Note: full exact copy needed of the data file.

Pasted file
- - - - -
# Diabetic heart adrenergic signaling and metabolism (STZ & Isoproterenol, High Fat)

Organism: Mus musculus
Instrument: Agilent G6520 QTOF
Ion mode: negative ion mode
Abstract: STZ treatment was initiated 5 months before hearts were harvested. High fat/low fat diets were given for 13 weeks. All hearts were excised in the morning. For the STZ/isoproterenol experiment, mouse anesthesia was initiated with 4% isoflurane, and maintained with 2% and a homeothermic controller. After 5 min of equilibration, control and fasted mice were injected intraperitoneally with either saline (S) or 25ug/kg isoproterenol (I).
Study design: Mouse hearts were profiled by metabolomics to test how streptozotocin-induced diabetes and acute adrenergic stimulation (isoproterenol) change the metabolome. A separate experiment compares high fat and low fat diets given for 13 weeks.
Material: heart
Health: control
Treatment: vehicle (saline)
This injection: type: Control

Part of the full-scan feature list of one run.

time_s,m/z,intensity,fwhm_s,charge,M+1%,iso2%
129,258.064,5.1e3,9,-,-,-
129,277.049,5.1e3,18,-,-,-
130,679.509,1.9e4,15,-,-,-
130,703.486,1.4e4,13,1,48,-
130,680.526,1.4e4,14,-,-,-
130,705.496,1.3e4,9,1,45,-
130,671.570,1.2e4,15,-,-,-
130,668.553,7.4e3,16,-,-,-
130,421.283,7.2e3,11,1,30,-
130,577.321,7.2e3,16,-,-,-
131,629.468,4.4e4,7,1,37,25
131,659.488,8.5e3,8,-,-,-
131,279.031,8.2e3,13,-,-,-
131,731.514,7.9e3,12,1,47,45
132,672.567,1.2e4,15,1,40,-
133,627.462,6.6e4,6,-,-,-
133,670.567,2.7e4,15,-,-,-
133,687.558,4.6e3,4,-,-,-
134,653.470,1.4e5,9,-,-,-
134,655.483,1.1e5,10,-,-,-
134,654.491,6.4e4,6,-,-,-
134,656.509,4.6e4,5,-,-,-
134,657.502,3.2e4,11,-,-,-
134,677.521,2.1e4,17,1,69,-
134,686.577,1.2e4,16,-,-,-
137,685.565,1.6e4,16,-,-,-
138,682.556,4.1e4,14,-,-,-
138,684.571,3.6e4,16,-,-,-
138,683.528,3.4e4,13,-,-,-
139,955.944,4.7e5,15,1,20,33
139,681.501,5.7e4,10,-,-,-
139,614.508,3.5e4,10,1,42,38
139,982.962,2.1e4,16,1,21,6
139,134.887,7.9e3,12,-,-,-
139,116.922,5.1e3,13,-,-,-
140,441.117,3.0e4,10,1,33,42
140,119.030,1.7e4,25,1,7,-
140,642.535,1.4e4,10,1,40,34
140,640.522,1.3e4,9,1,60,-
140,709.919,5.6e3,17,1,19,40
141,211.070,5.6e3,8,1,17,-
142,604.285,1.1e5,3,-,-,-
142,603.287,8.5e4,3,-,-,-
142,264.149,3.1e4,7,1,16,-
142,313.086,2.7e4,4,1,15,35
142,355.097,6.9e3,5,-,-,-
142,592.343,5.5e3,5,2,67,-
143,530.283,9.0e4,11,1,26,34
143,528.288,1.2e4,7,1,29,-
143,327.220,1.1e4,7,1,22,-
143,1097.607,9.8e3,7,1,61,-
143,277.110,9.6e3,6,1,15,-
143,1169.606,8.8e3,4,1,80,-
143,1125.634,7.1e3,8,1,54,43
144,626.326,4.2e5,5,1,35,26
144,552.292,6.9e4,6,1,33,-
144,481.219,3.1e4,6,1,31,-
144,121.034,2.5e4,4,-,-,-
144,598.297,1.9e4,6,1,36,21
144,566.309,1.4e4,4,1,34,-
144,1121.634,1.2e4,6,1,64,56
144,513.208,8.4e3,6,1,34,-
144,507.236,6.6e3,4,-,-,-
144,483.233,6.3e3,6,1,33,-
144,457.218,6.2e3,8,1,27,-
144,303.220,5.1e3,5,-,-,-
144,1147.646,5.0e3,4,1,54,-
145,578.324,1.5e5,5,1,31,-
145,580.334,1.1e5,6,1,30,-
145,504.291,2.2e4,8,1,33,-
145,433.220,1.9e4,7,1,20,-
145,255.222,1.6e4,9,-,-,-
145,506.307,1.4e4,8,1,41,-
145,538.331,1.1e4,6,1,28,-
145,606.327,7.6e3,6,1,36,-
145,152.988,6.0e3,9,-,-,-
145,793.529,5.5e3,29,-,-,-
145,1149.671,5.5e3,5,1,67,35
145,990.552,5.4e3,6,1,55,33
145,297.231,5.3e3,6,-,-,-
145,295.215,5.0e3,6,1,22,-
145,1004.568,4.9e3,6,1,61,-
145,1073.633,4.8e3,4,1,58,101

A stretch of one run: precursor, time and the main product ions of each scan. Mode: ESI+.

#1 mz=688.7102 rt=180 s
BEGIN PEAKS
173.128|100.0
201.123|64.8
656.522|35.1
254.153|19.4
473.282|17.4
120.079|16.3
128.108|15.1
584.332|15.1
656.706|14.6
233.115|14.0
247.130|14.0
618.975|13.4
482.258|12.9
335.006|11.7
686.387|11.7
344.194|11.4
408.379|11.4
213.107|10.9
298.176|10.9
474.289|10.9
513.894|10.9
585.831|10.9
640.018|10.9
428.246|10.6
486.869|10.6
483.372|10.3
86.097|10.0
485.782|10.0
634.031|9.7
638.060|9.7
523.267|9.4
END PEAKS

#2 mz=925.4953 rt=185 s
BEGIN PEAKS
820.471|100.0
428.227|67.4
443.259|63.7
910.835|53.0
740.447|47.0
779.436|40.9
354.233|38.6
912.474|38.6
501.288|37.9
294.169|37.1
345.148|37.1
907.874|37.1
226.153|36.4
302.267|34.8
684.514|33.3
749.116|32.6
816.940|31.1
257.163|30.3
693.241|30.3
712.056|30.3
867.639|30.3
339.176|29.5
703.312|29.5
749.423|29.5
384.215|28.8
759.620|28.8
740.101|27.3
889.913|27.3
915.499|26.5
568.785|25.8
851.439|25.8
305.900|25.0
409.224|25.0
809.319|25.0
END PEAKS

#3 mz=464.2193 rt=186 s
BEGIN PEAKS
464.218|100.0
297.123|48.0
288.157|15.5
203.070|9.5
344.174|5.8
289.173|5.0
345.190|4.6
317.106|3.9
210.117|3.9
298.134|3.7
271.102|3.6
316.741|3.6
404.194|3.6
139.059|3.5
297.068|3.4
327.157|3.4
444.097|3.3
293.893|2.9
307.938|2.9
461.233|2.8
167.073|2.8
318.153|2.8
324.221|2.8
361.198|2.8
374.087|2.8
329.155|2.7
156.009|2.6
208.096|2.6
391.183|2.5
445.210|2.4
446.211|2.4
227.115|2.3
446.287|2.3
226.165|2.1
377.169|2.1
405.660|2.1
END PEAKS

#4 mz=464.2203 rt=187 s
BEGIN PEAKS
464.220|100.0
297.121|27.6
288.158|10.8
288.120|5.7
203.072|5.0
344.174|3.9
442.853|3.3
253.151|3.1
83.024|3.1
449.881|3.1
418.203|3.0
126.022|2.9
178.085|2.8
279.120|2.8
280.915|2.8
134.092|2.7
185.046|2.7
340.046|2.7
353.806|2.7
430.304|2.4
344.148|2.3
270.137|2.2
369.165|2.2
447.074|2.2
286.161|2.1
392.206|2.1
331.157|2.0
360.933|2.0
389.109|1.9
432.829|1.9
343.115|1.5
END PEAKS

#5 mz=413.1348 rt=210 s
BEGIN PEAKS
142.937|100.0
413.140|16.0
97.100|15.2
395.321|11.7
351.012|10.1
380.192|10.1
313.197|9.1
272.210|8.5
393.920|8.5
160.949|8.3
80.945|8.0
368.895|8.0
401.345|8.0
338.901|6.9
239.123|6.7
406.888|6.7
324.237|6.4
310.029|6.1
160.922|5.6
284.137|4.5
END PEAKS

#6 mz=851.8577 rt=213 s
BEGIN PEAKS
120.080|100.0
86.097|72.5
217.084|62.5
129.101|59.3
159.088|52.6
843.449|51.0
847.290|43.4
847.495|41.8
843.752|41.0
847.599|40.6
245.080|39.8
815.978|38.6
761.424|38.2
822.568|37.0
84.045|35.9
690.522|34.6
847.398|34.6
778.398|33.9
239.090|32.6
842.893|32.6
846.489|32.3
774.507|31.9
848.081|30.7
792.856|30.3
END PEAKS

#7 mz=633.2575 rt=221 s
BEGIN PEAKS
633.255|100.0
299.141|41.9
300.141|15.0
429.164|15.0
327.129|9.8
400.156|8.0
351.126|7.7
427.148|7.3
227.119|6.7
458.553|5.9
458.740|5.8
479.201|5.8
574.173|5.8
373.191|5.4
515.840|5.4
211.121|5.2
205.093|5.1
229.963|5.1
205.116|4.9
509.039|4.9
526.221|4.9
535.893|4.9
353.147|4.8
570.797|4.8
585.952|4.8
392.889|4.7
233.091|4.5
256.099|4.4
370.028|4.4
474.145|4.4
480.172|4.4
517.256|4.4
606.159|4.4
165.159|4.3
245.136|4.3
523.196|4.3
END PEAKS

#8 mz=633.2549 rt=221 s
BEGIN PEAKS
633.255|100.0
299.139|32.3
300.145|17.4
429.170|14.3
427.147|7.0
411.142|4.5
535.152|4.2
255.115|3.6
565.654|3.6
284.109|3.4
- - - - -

# Diabetic heart adrenergic signaling and metabolism (STZ & Isoproterenol, High Fat)

Organism: Mus musculus
Instrument: Agilent G6520 QTOF
Ion mode: negative ion mode
Abstract: STZ treatment was initiated 5 months before hearts were harvested. High fat/low fat diets were given for 13 weeks. All hearts were excised in the morning. For the STZ/isoproterenol experiment, mouse anesthesia was initiated with 4% isoflurane, and maintained with 2% and a homeothermic controller. After 5 min of equilibration, control and fasted mice were injected intraperitoneally with either saline (S) or 25ug/kg isoproterenol (I).
Study design: Mouse hearts were profiled by metabolomics to test how streptozotocin-induced diabetes and acute adrenergic stimulation (isoproterenol) change the metabolome. A separate experiment compares high fat and low fat diets given for 13 weeks.
Material: heart
Health: control
Treatment: vehicle (saline)
This injection: type: Control

Part of the full-scan feature list of one run.

time_s,m/z,intensity,fwhm_s,charge,M+1%,iso2%
129,258.064,5.1e3,9,-,-,-
129,277.049,5.1e3,18,-,-,-
130,679.509,1.9e4,15,-,-,-
130,703.486,1.4e4,13,1,48,-
130,680.526,1.4e4,14,-,-,-
130,705.496,1.3e4,9,1,45,-
130,671.570,1.2e4,15,-,-,-
130,668.553,7.4e3,16,-,-,-
130,421.283,7.2e3,11,1,30,-
130,577.321,7.2e3,16,-,-,-
131,629.468,4.4e4,7,1,37,25
131,659.488,8.5e3,8,-,-,-
131,279.031,8.2e3,13,-,-,-
131,731.514,7.9e3,12,1,47,45
132,672.567,1.2e4,15,1,40,-
133,627.462,6.6e4,6,-,-,-
133,670.567,2.7e4,15,-,-,-
133,687.558,4.6e3,4,-,-,-
134,653.470,1.4e5,9,-,-,-
134,655.483,1.1e5,10,-,-,-
134,654.491,6.4e4,6,-,-,-
134,656.509,4.6e4,5,-,-,-
134,657.502,3.2e4,11,-,-,-
134,677.521,2.1e4,17,1,69,-
134,686.577,1.2e4,16,-,-,-
137,685.565,1.6e4,16,-,-,-
138,682.556,4.1e4,14,-,-,-
138,684.571,3.6e4,16,-,-,-
138,683.528,3.4e4,13,-,-,-
139,955.944,4.7e5,15,1,20,33
139,681.501,5.7e4,10,-,-,-
139,614.508,3.5e4,10,1,42,38
139,982.962,2.1e4,16,1,21,6
139,134.887,7.9e3,12,-,-,-
139,116.922,5.1e3,13,-,-,-
140,441.117,3.0e4,10,1,33,42
140,119.030,1.7e4,25,1,7,-
140,642.535,1.4e4,10,1,40,34
140,640.522,1.3e4,9,1,60,-
140,709.919,5.6e3,17,1,19,40
141,211.070,5.6e3,8,1,17,-
142,604.285,1.1e5,3,-,-,-
142,603.287,8.5e4,3,-,-,-
142,264.149,3.1e4,7,1,16,-
142,313.086,2.7e4,4,1,15,35
142,355.097,6.9e3,5,-,-,-
142,592.343,5.5e3,5,2,67,-
143,530.283,9.0e4,11,1,26,34
143,528.288,1.2e4,7,1,29,-
143,327.220,1.1e4,7,1,22,-
143,1097.607,9.8e3,7,1,61,-
143,277.110,9.6e3,6,1,15,-
143,1169.606,8.8e3,4,1,80,-
143,1125.634,7.1e3,8,1,54,43
144,626.326,4.2e5,5,1,35,26
144,552.292,6.9e4,6,1,33,-
144,481.219,3.1e4,6,1,31,-
144,121.034,2.5e4,4,-,-,-
144,598.297,1.9e4,6,1,36,21
144,566.309,1.4e4,4,1,34,-
144,1121.634,1.2e4,6,1,64,56
144,513.208,8.4e3,6,1,34,-
144,507.236,6.6e3,4,-,-,-
144,483.233,6.3e3,6,1,33,-
144,457.218,6.2e3,8,1,27,-
144,303.220,5.1e3,5,-,-,-
144,1147.646,5.0e3,4,1,54,-
145,578.324,1.5e5,5,1,31,-
145,580.334,1.1e5,6,1,30,-
145,504.291,2.2e4,8,1,33,-
145,433.220,1.9e4,7,1,20,-
145,255.222,1.6e4,9,-,-,-
145,506.307,1.4e4,8,1,41,-
145,538.331,1.1e4,6,1,28,-
145,606.327,7.6e3,6,1,36,-
145,152.988,6.0e3,9,-,-,-
145,793.529,5.5e3,29,-,-,-
145,1149.671,5.5e3,5,1,67,35
145,990.552,5.4e3,6,1,55,33
145,297.231,5.3e3,6,-,-,-
145,295.215,5.0e3,6,1,22,-
145,1004.568,4.9e3,6,1,61,-
145,1073.633,4.8e3,4,1,58,101

A stretch of one run: precursor, time and the main product ions of each scan. Mode: ESI+.

#1 mz=688.7102 rt=180 s
BEGIN PEAKS
173.128|100.0
201.123|64.8
656.522|35.1
254.153|19.4
473.282|17.4
120.079|16.3
128.108|15.1
584.332|15.1
656.706|14.6
233.115|14.0
247.130|14.0
618.975|13.4
482.258|12.9
335.006|11.7
686.387|11.7
344.194|11.4
408.379|11.4
213.107|10.9
298.176|10.9
474.289|10.9
513.894|10.9
585.831|10.9
640.018|10.9
428.246|10.6
486.869|10.6
483.372|10.3
86.097|10.0
485.782|10.0
634.031|9.7
638.060|9.7
523.267|9.4
END PEAKS

#2 mz=925.4953 rt=185 s
BEGIN PEAKS
820.471|100.0
428.227|67.4
443.259|63.7
910.835|53.0
740.447|47.0
779.436|40.9
354.233|38.6
912.474|38.6
501.288|37.9
294.169|37.1
345.148|37.1
907.874|37.1
226.153|36.4
302.267|34.8
684.514|33.3
749.116|32.6
816.940|31.1
257.163|30.3
693.241|30.3
712.056|30.3
867.639|30.3
339.176|29.5
703.312|29.5
749.423|29.5
384.215|28.8
759.620|28.8
740.101|27.3
889.913|27.3
915.499|26.5
568.785|25.8
851.439|25.8
305.900|25.0
409.224|25.0
809.319|25.0
END PEAKS

#3 mz=464.2193 rt=186 s
BEGIN PEAKS
464.218|100.0
297.123|48.0
288.157|15.5
203.070|9.5
344.174|5.8
289.173|5.0
345.190|4.6
317.106|3.9
210.117|3.9
298.134|3.7
271.102|3.6
316.741|3.6
404.194|3.6
139.059|3.5
297.068|3.4
327.157|3.4
444.097|3.3
293.893|2.9
307.938|2.9
461.233|2.8
167.073|2.8
318.153|2.8
324.221|2.8
361.198|2.8
374.087|2.8
329.155|2.7
156.009|2.6
208.096|2.6
391.183|2.5
445.210|2.4
446.211|2.4
227.115|2.3
446.287|2.3
226.165|2.1
377.169|2.1
405.660|2.1
END PEAKS

#4 mz=464.2203 rt=187 s
BEGIN PEAKS
464.220|100.0
297.121|27.6
288.158|10.8
288.120|5.7
203.072|5.0
344.174|3.9
442.853|3.3
253.151|3.1
83.024|3.1
449.881|3.1
418.203|3.0
126.022|2.9
178.085|2.8
279.120|2.8
280.915|2.8
134.092|2.7
185.046|2.7
340.046|2.7
353.806|2.7
430.304|2.4
344.148|2.3
270.137|2.2
369.165|2.2
447.074|2.2
286.161|2.1
392.206|2.1
331.157|2.0
360.933|2.0
389.109|1.9
432.829|1.9
343.115|1.5
END PEAKS

#5 mz=413.1348 rt=210 s
BEGIN PEAKS
142.937|100.0
413.140|16.0
97.100|15.2
395.321|11.7
351.012|10.1
380.192|10.1
313.197|9.1
272.210|8.5
393.920|8.5
160.949|8.3
80.945|8.0
368.895|8.0
401.345|8.0
338.901|6.9
239.123|6.7
406.888|6.7
324.237|6.4
310.029|6.1
160.922|5.6
284.137|4.5
END PEAKS

#6 mz=851.8577 rt=213 s
BEGIN PEAKS
120.080|100.0
86.097|72.5
217.084|62.5
129.101|59.3
159.088|52.6
843.449|51.0
847.290|43.4
847.495|41.8
843.752|41.0
847.599|40.6
245.080|39.8
815.978|38.6
761.424|38.2
822.568|37.0
84.045|35.9
690.522|34.6
847.398|34.6
778.398|33.9
239.090|32.6
842.893|32.6
846.489|32.3
774.507|31.9
848.081|30.7
792.856|30.3
END PEAKS

#7 mz=633.2575 rt=221 s
BEGIN PEAKS
633.255|100.0
299.141|41.9
300.141|15.0
429.164|15.0
327.129|9.8
400.156|8.0
351.126|7.7
427.148|7.3
227.119|6.7
458.553|5.9
458.740|5.8
479.201|5.8
574.173|5.8
373.191|5.4
515.840|5.4
211.121|5.2
205.093|5.1
229.963|5.1
205.116|4.9
509.039|4.9
526.221|4.9
535.893|4.9
353.147|4.8
570.797|4.8
585.952|4.8
392.889|4.7
233.091|4.5
256.099|4.4
370.028|4.4
474.145|4.4
480.172|4.4
517.256|4.4
606.159|4.4
165.159|4.3
245.136|4.3
523.196|4.3
END PEAKS

#8 mz=633.2549 rt=221 s
BEGIN PEAKS
633.255|100.0
299.139|32.3
300.145|17.4
429.170|14.3
427.147|7.0
411.142|4.5
535.152|4.2
255.115|3.6
565.654|3.6
284.109|3.4